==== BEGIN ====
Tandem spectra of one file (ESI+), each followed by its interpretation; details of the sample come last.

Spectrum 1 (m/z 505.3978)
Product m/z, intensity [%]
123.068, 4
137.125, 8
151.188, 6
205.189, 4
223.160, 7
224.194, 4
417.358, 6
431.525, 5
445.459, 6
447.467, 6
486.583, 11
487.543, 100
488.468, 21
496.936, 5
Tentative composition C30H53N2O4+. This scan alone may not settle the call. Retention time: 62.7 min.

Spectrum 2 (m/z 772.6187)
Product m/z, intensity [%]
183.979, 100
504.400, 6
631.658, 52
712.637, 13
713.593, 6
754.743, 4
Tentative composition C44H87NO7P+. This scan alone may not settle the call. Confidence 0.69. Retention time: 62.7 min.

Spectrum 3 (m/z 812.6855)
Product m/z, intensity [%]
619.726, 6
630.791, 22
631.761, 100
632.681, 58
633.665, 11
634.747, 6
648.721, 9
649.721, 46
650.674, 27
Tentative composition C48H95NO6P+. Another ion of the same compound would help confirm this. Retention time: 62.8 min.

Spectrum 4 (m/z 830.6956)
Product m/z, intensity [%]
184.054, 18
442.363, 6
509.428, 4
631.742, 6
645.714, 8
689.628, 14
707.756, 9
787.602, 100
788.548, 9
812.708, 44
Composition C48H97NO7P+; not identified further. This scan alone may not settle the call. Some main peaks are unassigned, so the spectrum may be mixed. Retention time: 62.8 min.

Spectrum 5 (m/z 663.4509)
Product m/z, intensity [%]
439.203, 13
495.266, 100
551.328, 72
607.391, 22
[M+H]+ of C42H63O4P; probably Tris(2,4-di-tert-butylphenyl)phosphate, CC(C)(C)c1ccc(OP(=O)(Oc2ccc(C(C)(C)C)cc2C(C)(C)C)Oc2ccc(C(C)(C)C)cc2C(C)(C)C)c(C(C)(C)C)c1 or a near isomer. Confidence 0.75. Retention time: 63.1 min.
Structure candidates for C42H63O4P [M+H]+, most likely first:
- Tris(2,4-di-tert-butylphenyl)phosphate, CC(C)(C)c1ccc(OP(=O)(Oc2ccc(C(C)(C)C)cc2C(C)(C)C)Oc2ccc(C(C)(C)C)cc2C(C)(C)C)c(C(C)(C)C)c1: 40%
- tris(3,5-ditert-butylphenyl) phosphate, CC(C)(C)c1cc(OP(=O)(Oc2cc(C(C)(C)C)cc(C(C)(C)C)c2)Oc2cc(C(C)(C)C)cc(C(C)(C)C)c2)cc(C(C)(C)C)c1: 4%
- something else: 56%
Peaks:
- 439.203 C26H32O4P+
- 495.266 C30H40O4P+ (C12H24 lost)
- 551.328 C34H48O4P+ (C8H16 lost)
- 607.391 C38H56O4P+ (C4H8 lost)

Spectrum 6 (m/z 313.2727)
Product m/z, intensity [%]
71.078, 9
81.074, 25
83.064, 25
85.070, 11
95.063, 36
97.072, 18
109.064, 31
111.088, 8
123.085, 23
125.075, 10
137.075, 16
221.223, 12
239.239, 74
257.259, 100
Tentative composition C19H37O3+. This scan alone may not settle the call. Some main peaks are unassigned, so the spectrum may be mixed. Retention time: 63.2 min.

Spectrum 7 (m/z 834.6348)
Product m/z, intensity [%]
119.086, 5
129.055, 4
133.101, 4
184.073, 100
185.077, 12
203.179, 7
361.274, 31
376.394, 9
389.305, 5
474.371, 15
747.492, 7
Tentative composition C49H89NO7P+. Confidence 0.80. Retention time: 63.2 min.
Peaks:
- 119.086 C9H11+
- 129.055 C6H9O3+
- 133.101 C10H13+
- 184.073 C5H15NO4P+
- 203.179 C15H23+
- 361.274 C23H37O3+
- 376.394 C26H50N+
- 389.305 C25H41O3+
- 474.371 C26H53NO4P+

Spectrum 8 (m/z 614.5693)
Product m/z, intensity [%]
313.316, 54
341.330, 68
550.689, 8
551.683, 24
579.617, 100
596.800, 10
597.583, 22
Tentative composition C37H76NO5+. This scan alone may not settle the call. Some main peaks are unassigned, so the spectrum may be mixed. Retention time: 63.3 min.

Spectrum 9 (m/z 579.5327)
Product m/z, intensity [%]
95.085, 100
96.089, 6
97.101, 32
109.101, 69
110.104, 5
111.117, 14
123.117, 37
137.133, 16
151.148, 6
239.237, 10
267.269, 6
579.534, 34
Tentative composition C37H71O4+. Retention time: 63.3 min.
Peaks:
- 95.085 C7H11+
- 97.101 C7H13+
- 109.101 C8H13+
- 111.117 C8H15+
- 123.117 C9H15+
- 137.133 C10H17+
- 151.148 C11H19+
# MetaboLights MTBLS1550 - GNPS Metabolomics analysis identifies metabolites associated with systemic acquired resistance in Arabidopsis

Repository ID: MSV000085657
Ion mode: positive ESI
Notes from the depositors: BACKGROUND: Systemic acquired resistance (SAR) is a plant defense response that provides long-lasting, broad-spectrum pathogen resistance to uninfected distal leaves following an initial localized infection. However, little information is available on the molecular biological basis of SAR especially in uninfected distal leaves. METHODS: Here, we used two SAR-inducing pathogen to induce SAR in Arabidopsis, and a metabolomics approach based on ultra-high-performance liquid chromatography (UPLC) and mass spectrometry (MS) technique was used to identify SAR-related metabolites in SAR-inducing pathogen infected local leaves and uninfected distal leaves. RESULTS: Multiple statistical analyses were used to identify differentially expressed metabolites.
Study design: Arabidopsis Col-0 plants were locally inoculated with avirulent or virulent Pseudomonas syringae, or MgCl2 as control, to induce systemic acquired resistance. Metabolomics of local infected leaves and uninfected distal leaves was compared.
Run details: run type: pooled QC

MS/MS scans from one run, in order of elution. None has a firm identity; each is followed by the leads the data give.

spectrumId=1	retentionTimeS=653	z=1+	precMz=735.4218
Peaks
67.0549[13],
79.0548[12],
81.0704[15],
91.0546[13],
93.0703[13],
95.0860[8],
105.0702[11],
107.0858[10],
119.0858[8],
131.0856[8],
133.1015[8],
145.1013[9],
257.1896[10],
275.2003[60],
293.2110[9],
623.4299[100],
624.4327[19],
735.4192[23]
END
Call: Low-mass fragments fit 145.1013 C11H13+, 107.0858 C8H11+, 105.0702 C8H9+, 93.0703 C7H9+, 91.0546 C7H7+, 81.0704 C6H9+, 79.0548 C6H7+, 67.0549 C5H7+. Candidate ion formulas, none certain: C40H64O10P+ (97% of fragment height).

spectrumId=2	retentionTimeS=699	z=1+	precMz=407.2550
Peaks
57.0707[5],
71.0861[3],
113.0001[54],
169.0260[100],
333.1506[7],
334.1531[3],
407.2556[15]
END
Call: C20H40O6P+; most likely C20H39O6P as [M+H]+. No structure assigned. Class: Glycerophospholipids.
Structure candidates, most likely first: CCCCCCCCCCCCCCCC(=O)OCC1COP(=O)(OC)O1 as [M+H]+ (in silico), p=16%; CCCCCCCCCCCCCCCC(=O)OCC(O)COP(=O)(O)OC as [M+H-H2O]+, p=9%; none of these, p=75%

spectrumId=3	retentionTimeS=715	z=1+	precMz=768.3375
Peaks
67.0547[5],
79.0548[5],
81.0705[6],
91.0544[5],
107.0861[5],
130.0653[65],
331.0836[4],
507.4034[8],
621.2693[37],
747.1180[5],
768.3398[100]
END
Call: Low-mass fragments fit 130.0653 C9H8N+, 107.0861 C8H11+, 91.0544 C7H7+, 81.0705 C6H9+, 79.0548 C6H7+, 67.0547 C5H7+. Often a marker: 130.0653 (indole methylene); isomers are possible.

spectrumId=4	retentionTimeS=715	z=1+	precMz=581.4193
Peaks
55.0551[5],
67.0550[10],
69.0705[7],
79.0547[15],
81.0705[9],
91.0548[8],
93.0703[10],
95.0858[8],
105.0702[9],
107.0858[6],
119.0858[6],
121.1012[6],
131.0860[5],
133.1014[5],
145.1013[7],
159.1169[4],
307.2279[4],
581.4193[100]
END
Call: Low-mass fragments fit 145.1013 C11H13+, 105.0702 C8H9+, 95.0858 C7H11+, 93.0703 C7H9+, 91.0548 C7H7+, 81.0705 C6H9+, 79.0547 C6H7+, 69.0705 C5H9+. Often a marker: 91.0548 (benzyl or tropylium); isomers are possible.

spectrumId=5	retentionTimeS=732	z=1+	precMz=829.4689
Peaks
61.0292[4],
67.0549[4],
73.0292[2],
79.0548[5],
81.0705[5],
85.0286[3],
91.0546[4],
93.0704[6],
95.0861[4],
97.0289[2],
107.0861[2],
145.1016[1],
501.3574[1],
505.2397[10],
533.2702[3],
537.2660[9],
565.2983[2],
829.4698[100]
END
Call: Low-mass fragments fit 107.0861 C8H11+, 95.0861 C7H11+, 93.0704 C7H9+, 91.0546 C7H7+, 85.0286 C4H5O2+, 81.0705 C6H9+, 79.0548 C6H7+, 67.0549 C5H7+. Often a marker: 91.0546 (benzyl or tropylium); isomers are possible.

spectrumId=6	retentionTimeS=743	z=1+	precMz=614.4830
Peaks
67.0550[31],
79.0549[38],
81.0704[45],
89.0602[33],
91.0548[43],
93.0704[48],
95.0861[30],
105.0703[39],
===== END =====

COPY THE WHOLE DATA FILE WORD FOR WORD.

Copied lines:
Tandem spectra of one file (ESI+), each followed by its interpretation; details of the sample come last.

Spectrum 1 (m/z 505.3978)
Product m/z, intensity [%]
123.068, 4
137.125, 8
151.188, 6
205.189, 4
223.160, 7
224.194, 4
417.358, 6
431.525, 5
445.459, 6
447.467, 6
486.583, 11
487.543, 100
488.468, 21
496.936, 5
Tentative composition C30H53N2O4+. This scan alone may not settle the call. Retention time: 62.7 min.

Spectrum 2 (m/z 772.6187)
Product m/z, intensity [%]
183.979, 100
504.400, 6
631.658, 52
712.637, 13
713.593, 6
754.743, 4
Tentative composition C44H87NO7P+. This scan alone may not settle the call. Confidence 0.69. Retention time: 62.7 min.

Spectrum 3 (m/z 812.6855)
Product m/z, intensity [%]
619.726, 6
630.791, 22
631.761, 100
632.681, 58
633.665, 11
634.747, 6
648.721, 9
649.721, 46
650.674, 27
Tentative composition C48H95NO6P+. Another ion of the same compound would help confirm this. Retention time: 62.8 min.

Spectrum 4 (m/z 830.6956)
Product m/z, intensity [%]
184.054, 18
442.363, 6
509.428, 4
631.742, 6
645.714, 8
689.628, 14
707.756, 9
787.602, 100
788.548, 9
812.708, 44
Composition C48H97NO7P+; not identified further. This scan alone may not settle the call. Some main peaks are unassigned, so the spectrum may be mixed. Retention time: 62.8 min.

Spectrum 5 (m/z 663.4509)
Product m/z, intensity [%]
439.203, 13
495.266, 100
551.328, 72
607.391, 22
[M+H]+ of C42H63O4P; probably Tris(2,4-di-tert-butylphenyl)phosphate, CC(C)(C)c1ccc(OP(=O)(Oc2ccc(C(C)(C)C)cc2C(C)(C)C)Oc2ccc(C(C)(C)C)cc2C(C)(C)C)c(C(C)(C)C)c1 or a near isomer. Confidence 0.75. Retention time: 63.1 min.
Structure candidates for C42H63O4P [M+H]+, most likely first:
- Tris(2,4-di-tert-butylphenyl)phosphate, CC(C)(C)c1ccc(OP(=O)(Oc2ccc(C(C)(C)C)cc2C(C)(C)C)Oc2ccc(C(C)(C)C)cc2C(C)(C)C)c(C(C)(C)C)c1: 40%
- tris(3,5-ditert-butylphenyl) phosphate, CC(C)(C)c1cc(OP(=O)(Oc2cc(C(C)(C)C)cc(C(C)(C)C)c2)Oc2cc(C(C)(C)C)cc(C(C)(C)C)c2)cc(C(C)(C)C)c1: 4%
- something else: 56%
Peaks:
- 439.203 C26H32O4P+
- 495.266 C30H40O4P+ (C12H24 lost)
- 551.328 C34H48O4P+ (C8H16 lost)
- 607.391 C38H56O4P+ (C4H8 lost)

Spectrum 6 (m/z 313.2727)
Product m/z, intensity [%]
71.078, 9
81.074, 25
83.064, 25
85.070, 11
95.063, 36
97.072, 18
109.064, 31
111.088, 8
123.085, 23
125.075, 10
137.075, 16
221.223, 12
239.239, 74
257.259, 100
Tentative composition C19H37O3+. This scan alone may not settle the call. Some main peaks are unassigned, so the spectrum may be mixed. Retention time: 63.2 min.

Spectrum 7 (m/z 834.6348)
Product m/z, intensity [%]
119.086, 5
129.055, 4
133.101, 4
184.073, 100
185.077, 12
203.179, 7
361.274, 31
376.394, 9
389.305, 5
474.371, 15
747.492, 7
Tentative composition C49H89NO7P+. Confidence 0.80. Retention time: 63.2 min.
Peaks:
- 119.086 C9H11+
- 129.055 C6H9O3+
- 133.101 C10H13+
- 184.073 C5H15NO4P+
- 203.179 C15H23+
- 361.274 C23H37O3+
- 376.394 C26H50N+
- 389.305 C25H41O3+
- 474.371 C26H53NO4P+

Spectrum 8 (m/z 614.5693)
Product m/z, intensity [%]
313.316, 54
341.330, 68
550.689, 8
551.683, 24
579.617, 100
596.800, 10
597.583, 22
Tentative composition C37H76NO5+. This scan alone may not settle the call. Some main peaks are unassigned, so the spectrum may be mixed. Retention time: 63.3 min.

Spectrum 9 (m/z 579.5327)
Product m/z, intensity [%]
95.085, 100
96.089, 6
97.101, 32
109.101, 69
110.104, 5
111.117, 14
123.117, 37
137.133, 16
151.148, 6
239.237, 10
267.269, 6
579.534, 34
Tentative composition C37H71O4+. Retention time: 63.3 min.
Peaks:
- 95.085 C7H11+
- 97.101 C7H13+
- 109.101 C8H13+
- 111.117 C8H15+
- 123.117 C9H15+
- 137.133 C10H17+
- 151.148 C11H19+
# MetaboLights MTBLS1550 - GNPS Metabolomics analysis identifies metabolites associated with systemic acquired resistance in Arabidopsis

Repository ID: MSV000085657
Ion mode: positive ESI
Notes from the depositors: BACKGROUND: Systemic acquired resistance (SAR) is a plant defense response that provides long-lasting, broad-spectrum pathogen resistance to uninfected distal leaves following an initial localized infection. However, little information is available on the molecular biological basis of SAR especially in uninfected distal leaves. METHODS: Here, we used two SAR-inducing pathogen to induce SAR in Arabidopsis, and a metabolomics approach based on ultra-high-performance liquid chromatography (UPLC) and mass spectrometry (MS) technique was used to identify SAR-related metabolites in SAR-inducing pathogen infected local leaves and uninfected distal leaves. RESULTS: Multiple statistical analyses were used to identify differentially expressed metabolites.
Study design: Arabidopsis Col-0 plants were locally inoculated with avirulent or virulent Pseudomonas syringae, or MgCl2 as control, to induce systemic acquired resistance. Metabolomics of local infected leaves and uninfected distal leaves was compared.
Run details: run type: pooled QC

MS/MS scans from one run, in order of elution. None has a firm identity; each is followed by the leads the data give.

spectrumId=1	retentionTimeS=653	z=1+	precMz=735.4218
Peaks
67.0549[13],
79.0548[12],
81.0704[15],
91.0546[13],
93.0703[13],
95.0860[8],
105.0702[11],
107.0858[10],
119.0858[8],
131.0856[8],
133.1015[8],
145.1013[9],
257.1896[10],
275.2003[60],
293.2110[9],
623.4299[100],
624.4327[19],
735.4192[23]
END
Call: Low-mass fragments fit 145.1013 C11H13+, 107.0858 C8H11+, 105.0702 C8H9+, 93.0703 C7H9+, 91.0546 C7H7+, 81.0704 C6H9+, 79.0548 C6H7+, 67.0549 C5H7+. Candidate ion formulas, none certain: C40H64O10P+ (97% of fragment height).

spectrumId=2	retentionTimeS=699	z=1+	precMz=407.2550
Peaks
57.0707[5],
71.0861[3],
113.0001[54],
169.0260[100],
333.1506[7],
334.1531[3],
407.2556[15]
END
Call: C20H40O6P+; most likely C20H39O6P as [M+H]+. No structure assigned. Class: Glycerophospholipids.
Structure candidates, most likely first: CCCCCCCCCCCCCCCC(=O)OCC1COP(=O)(OC)O1 as [M+H]+ (in silico), p=16%; CCCCCCCCCCCCCCCC(=O)OCC(O)COP(=O)(O)OC as [M+H-H2O]+, p=9%; none of these, p=75%

spectrumId=3	retentionTimeS=715	z=1+	precMz=768.3375
Peaks
67.0547[5],
79.0548[5],
81.0705[6],
91.0544[5],
107.0861[5],
130.0653[65],
331.0836[4],
507.4034[8],
621.2693[37],
747.1180[5],
768.3398[100]
END
Call: Low-mass fragments fit 130.0653 C9H8N+, 107.0861 C8H11+, 91.0544 C7H7+, 81.0705 C6H9+, 79.0548 C6H7+, 67.0547 C5H7+. Often a marker: 130.0653 (indole methylene); isomers are possible.

spectrumId=4	retentionTimeS=715	z=1+	precMz=581.4193
Peaks
55.0551[5],
67.0550[10],
69.0705[7],
79.0547[15],
81.0705[9],
91.0548[8],
93.0703[10],
95.0858[8],
105.0702[9],
107.0858[6],
119.0858[6],
121.1012[6],
131.0860[5],
133.1014[5],
145.1013[7],
159.1169[4],
307.2279[4],
581.4193[100]
END
Call: Low-mass fragments fit 145.1013 C11H13+, 105.0702 C8H9+, 95.0858 C7H11+, 93.0703 C7H9+, 91.0548 C7H7+, 81.0705 C6H9+, 79.0547 C6H7+, 69.0705 C5H9+. Often a marker: 91.0548 (benzyl or tropylium); isomers are possible.

spectrumId=5	retentionTimeS=732	z=1+	precMz=829.4689
Peaks
61.0292[4],
67.0549[4],
73.0292[2],
79.0548[5],
81.0705[5],
85.0286[3],
91.0546[4],
93.0704[6],
95.0861[4],
97.0289[2],
107.0861[2],
145.1016[1],
501.3574[1],
505.2397[10],
533.2702[3],
537.2660[9],
565.2983[2],
829.4698[100]
END
Call: Low-mass fragments fit 107.0861 C8H11+, 95.0861 C7H11+, 93.0704 C7H9+, 91.0546 C7H7+, 85.0286 C4H5O2+, 81.0705 C6H9+, 79.0548 C6H7+, 67.0549 C5H7+. Often a marker: 91.0546 (benzyl or tropylium); isomers are possible.

spectrumId=6	retentionTimeS=743	z=1+	precMz=614.4830
Peaks
67.0550[31],
79.0549[38],
81.0704[45],
89.0602[33],
91.0548[43],
93.0704[48],
95.0861[30],
105.0703[39],